As the city continues to move through the COVID-19 pandemic, she suggested that Gov. Andrew Cuomo set up what she calls “Health Safety Hubs” to monitor New Yorkers who can’t quarantine safely at home where they could be transported to medical care.
To bring business back, Sutton wants the city to “partner its way through the pandemic” by linking up with private/public partnerships, philanthropic foundational partnerships and partnering all levels of government.
“We cannot recover from this pandemic until we restore public safety, we open up the city and we make our city a healthy place to be.” she said. “What we’ve really got to figure out is how to innovate and design our way out of this where we’re stronger as a result and we are in a position where this can never happen again.”
On racial disparities when it comes to the COVID-19 vaccine distribution, Sutton said organizing houses of worship, barbershops and beauty shops and working with respected community leaders is the solution.
“We cannot continue forward and continue to add to the wrongs and the inequities that were so clearly unveiled by the pandemic,” she said. “Now, no one’s got any excuse for not knowing so let’s get creative, let’s get out there and let’s get them vaccinated.”
When it comes to housing, Sutton supports NYCHA’s Public Housing Preservation Trust, which will allow NYCHA to rehab buildings using an end-to-end public process. However, she says that won’t be enough.
Sutton wants to create a pathway to homeownership for NYCHA residents. She’s interested in exploring a concept proposed by the Manhattan Institute that would give any resident who wants to move out of NYCHA a certain amount for each year they’ve lived there. The money would be used to start a business or go somewhere, possibly outside of the city, to put a down payment on a home.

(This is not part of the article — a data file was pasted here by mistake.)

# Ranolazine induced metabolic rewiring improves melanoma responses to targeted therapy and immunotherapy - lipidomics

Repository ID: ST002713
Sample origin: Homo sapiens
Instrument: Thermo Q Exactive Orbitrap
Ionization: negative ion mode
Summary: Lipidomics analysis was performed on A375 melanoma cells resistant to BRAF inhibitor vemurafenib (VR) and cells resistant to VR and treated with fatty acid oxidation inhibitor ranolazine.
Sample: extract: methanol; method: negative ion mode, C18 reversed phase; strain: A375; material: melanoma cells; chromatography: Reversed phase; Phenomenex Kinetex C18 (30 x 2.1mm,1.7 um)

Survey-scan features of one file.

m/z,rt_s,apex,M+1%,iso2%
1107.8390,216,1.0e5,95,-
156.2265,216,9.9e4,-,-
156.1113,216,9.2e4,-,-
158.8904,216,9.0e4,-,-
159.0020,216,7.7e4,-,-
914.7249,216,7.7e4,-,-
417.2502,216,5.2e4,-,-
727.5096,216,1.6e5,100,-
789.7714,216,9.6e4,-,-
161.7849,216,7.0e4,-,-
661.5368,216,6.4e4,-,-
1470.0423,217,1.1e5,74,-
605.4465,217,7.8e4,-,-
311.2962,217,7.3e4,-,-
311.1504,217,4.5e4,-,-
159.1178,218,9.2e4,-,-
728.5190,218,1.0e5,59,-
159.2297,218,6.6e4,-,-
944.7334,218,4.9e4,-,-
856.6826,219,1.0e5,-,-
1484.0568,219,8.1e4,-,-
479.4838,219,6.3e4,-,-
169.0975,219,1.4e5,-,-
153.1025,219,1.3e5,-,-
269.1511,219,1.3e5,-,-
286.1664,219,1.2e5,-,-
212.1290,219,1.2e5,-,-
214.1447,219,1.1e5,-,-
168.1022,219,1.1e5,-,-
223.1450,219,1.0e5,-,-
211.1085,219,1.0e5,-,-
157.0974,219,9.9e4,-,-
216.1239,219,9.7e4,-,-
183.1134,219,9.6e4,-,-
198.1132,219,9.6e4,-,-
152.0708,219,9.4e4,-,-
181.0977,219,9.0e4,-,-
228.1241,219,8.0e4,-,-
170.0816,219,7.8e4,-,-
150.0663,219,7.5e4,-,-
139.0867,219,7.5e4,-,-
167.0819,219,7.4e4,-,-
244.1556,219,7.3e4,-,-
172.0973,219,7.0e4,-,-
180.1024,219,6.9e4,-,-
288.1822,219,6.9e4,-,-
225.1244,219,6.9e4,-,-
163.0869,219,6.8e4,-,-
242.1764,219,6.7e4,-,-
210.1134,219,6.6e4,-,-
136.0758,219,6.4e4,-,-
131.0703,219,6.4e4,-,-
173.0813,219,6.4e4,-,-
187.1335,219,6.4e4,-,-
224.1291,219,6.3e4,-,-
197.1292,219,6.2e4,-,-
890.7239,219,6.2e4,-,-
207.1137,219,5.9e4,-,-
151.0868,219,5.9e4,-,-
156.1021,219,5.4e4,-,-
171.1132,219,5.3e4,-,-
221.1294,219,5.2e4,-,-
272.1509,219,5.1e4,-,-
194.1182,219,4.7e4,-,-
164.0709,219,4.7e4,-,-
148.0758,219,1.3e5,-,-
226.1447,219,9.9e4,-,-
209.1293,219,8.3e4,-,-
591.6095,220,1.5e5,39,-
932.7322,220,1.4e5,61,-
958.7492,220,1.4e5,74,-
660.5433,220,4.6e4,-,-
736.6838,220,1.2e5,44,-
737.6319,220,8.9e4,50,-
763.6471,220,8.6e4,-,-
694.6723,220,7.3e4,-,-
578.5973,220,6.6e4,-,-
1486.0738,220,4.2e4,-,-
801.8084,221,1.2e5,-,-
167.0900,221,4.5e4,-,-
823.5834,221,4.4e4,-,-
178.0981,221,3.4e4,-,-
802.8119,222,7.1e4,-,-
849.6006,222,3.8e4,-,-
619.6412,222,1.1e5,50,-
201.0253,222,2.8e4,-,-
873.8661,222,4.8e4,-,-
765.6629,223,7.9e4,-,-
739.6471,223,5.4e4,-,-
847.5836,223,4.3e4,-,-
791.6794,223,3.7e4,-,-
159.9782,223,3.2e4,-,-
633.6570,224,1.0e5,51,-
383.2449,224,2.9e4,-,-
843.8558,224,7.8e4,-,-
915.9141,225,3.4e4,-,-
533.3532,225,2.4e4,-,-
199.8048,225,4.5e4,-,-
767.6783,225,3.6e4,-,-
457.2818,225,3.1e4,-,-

On education, Sutton said the city is failing to invest in youth and wants to put more funding for gifted and talented programs and increasing the number of specialized high schools, especially in the Bronx and Queens.
“We’ve got gifted and talented Black and Brown kids all over this city,” she said. “I’m all for the 70,000 families who cared enough about their kids’ education to register them for the charter lottery. We’ve got excess space, fill them. This is an all-of-the-above solution. We need to invest early with pathways to the middle class, the trades, the arts, tech and design. I do not want any young New Yorker to feel like ‘if I failed to make it into one of these specialized high schools my life is over.’ There are so many other paths.”
Sutton recently released more information about her public safety plan after the City Council’s proposed police reform legislation. She wants to rebuild communities from the bottom up and the inside out to promote evidence and value-based reform. Sutton wants the CIty Council to focus on addressing poverty, education, employment opportunities, mental health, housing, homelessness, and health care that she says are creating challenges in public safety.